I recently completed these Marlene socks for Z. I’m not sure how many pairs I’ve knit for Z at this point, but the number is probably near ten (I would count, but my 15-month old daughter likes to empty Z’s sock drawer every morning, and we haven’t put all the socks away yet today). A majority of those socks, like these, were designed by the notorious Cookie A.
All knitters are familiar with the obsession that sets in as an item nears completion. As we knit the final rows, heading for that bind-off, that grafting stitch, that last seam, pretty much everything falls to the wayside: eating, sleeping, personal hygiene, conscious thought, and taking care of one’s children. Time itself loses all meaning until whatever it is we’re working on is, at long last, off our needles.
The thing about Cookie A’s sock patterns is that obsession starts . . . well, pretty much right after casting on. Her lace patterns are addictive. Having knit more than a few of her designs at this point, I can now identify the features that put the monkey on my back:
- Twisted Rib. Sounds like an injury, but it’s taking the ‘knit one’ part of k1p1 ribbing and turning it into ‘knit one through the back loop.’ Cookie A is really into twisted rib. On paper, it looks like it’s going to be a pain in the ass, not to mention that it significantly increases the amount of time it takes to work the ribbing, but there’s something freakishly satisfying about working twisted knit stitches over and over again. They slip off the needle with a tactile plunk that makes regular knit stitches seem wimpy by comparison. Also, twisted rib looks way, way better than regular ribbing.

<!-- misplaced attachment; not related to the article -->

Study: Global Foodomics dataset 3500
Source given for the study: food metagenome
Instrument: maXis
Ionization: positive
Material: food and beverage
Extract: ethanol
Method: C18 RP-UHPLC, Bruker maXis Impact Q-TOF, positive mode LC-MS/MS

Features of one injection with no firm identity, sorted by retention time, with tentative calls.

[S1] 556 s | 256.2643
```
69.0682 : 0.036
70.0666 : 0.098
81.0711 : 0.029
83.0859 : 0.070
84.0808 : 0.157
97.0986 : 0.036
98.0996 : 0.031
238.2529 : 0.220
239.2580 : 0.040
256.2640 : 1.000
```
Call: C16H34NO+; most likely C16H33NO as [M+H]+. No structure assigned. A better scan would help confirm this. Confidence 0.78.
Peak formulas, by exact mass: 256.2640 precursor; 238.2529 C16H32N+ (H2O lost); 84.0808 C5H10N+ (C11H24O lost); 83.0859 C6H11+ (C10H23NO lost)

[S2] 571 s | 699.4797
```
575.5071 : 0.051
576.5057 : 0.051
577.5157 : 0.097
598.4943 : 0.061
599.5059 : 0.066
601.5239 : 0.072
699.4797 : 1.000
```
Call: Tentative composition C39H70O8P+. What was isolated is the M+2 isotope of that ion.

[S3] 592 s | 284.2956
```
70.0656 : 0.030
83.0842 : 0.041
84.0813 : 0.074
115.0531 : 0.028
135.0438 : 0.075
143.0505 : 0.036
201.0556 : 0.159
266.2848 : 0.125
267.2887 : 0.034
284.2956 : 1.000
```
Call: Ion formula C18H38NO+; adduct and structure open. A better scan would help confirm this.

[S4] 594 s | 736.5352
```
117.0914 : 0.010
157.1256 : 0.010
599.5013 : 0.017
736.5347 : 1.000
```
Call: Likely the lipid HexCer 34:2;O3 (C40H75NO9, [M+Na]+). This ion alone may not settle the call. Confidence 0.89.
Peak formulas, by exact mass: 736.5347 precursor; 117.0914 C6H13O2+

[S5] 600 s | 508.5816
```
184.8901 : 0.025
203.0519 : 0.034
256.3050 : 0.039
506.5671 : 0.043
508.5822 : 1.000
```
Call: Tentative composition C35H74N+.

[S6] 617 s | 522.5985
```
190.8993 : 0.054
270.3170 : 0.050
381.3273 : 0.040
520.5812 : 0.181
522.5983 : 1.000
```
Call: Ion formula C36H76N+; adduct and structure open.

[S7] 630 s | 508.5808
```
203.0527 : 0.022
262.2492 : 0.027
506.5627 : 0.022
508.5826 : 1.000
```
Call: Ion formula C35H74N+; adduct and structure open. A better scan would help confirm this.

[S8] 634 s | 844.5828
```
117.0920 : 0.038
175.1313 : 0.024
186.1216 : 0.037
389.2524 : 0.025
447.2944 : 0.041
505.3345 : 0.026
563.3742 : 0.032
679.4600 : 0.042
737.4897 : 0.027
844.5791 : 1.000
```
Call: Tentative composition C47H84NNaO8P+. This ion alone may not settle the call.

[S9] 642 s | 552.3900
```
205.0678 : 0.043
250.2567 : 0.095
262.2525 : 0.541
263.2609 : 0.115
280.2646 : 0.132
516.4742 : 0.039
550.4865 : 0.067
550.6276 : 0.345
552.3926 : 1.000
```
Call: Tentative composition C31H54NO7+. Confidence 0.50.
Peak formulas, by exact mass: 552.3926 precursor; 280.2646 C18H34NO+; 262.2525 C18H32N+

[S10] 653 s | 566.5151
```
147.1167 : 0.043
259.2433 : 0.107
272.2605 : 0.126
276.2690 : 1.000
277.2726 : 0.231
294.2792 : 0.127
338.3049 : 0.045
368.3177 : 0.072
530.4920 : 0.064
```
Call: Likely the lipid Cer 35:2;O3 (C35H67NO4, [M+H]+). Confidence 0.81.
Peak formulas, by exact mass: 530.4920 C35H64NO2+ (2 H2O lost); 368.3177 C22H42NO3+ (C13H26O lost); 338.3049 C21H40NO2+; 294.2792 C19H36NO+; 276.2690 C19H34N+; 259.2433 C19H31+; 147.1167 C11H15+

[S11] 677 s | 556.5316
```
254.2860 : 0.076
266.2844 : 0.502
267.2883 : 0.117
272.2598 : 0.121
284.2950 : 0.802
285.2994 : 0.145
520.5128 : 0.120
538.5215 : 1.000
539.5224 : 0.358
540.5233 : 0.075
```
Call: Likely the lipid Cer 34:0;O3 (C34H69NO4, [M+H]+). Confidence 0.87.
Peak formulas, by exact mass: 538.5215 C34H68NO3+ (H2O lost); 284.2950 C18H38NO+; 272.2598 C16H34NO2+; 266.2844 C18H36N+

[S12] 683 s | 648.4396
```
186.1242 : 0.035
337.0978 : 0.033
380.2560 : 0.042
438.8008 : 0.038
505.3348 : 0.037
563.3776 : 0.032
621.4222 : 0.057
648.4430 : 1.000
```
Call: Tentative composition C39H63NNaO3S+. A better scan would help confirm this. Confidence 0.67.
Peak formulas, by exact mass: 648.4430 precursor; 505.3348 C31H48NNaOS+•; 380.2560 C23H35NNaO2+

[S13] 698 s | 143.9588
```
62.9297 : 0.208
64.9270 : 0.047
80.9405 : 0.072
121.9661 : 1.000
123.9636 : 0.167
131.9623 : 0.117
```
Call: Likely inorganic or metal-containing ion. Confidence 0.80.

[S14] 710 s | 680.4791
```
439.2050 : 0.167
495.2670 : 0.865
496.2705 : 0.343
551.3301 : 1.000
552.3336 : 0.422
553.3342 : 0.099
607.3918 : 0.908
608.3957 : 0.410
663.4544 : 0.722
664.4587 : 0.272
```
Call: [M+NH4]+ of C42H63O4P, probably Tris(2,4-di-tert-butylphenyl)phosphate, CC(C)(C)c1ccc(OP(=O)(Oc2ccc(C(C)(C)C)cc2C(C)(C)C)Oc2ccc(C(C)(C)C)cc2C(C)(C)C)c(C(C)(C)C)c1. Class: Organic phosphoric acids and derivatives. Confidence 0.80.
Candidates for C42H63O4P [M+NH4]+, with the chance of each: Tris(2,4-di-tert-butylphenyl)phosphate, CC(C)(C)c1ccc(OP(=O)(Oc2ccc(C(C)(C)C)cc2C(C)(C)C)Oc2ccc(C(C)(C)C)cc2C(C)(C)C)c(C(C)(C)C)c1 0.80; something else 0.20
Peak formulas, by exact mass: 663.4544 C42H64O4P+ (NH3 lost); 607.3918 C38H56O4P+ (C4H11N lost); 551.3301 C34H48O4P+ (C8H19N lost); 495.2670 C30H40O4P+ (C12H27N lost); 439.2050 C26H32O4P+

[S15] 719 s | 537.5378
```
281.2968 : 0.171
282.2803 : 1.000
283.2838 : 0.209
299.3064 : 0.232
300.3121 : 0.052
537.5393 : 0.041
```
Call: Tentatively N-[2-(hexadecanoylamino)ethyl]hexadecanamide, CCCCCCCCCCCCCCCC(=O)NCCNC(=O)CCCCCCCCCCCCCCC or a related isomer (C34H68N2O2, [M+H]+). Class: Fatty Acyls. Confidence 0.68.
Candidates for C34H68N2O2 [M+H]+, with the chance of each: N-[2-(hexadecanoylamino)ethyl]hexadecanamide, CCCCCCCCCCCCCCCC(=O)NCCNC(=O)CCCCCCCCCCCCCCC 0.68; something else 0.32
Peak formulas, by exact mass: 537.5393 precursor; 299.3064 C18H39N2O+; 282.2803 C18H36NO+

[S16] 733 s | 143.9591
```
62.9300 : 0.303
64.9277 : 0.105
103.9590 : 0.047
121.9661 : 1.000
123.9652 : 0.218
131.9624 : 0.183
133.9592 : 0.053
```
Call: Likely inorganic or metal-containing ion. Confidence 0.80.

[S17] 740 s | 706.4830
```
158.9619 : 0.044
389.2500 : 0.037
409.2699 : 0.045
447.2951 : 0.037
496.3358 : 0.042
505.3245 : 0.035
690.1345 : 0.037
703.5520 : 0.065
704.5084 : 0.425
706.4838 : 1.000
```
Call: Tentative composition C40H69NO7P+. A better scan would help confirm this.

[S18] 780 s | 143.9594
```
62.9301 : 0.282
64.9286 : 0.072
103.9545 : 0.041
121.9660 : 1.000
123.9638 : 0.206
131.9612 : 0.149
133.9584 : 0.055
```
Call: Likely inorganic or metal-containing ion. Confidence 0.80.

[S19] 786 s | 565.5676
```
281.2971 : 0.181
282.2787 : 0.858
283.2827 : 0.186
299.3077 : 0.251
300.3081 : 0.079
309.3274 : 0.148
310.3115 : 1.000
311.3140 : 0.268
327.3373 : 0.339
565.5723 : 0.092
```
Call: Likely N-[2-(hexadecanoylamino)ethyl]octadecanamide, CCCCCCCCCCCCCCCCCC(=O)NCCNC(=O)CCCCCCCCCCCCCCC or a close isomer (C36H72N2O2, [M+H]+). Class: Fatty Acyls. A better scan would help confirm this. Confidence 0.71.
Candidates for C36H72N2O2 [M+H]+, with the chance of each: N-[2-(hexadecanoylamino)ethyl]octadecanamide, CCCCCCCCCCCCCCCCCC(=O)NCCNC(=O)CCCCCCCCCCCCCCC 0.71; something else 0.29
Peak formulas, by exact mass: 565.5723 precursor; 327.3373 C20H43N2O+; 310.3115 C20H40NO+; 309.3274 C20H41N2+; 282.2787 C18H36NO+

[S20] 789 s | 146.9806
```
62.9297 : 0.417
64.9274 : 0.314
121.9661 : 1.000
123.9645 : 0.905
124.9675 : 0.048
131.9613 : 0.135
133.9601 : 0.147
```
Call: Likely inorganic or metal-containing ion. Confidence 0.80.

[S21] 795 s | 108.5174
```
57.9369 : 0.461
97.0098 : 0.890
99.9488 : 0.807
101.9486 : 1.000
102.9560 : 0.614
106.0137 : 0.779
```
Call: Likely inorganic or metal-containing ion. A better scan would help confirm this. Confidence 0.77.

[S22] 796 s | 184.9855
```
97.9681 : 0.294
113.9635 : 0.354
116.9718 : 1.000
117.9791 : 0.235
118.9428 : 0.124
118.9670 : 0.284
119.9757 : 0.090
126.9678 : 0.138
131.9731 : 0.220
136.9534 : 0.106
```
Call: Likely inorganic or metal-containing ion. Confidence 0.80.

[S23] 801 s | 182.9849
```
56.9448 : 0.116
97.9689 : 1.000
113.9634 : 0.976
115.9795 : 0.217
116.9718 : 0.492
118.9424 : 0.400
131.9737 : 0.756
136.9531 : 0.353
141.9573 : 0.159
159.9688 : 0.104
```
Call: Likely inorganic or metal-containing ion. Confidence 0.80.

- Pattern Flow. In almost all of Cookie A’s lace patterns, the end of each pattern repeat sets up for the next one. Not only is this visually appealing, with all of the lines flowing together seamlessly, it makes it really hard to find a natural stopping point. I can’t tell you how many times, while knitting the above socks, I said, “Be right there, honey, just as soon as I finish this round.”
- Spoing! This is my private vocabulary word for what the lace pattern does when the socks are off my needles and Z puts them on her feet for the first time. What was a scrunched-up collection of knit and purl columns suddenly expands into the intended result. Sure, all lace patterns do this—after you’ve soaked them, blocked them, and let them dry out overnight. Lace socks, on the other hand, do it as soon as you put them on. And not only that, they unspoing when you take them off, only to spoing again the next time you wear them! Cookie A’s designs are especially pleasurable this way. They spoing like no other socks.
So what’s left to knit after a pair of Cookie A socks? Plenty, after a few weeks in rehab. The problem is, Cookie A is quite prolific. There’s always another pattern to come back to . . .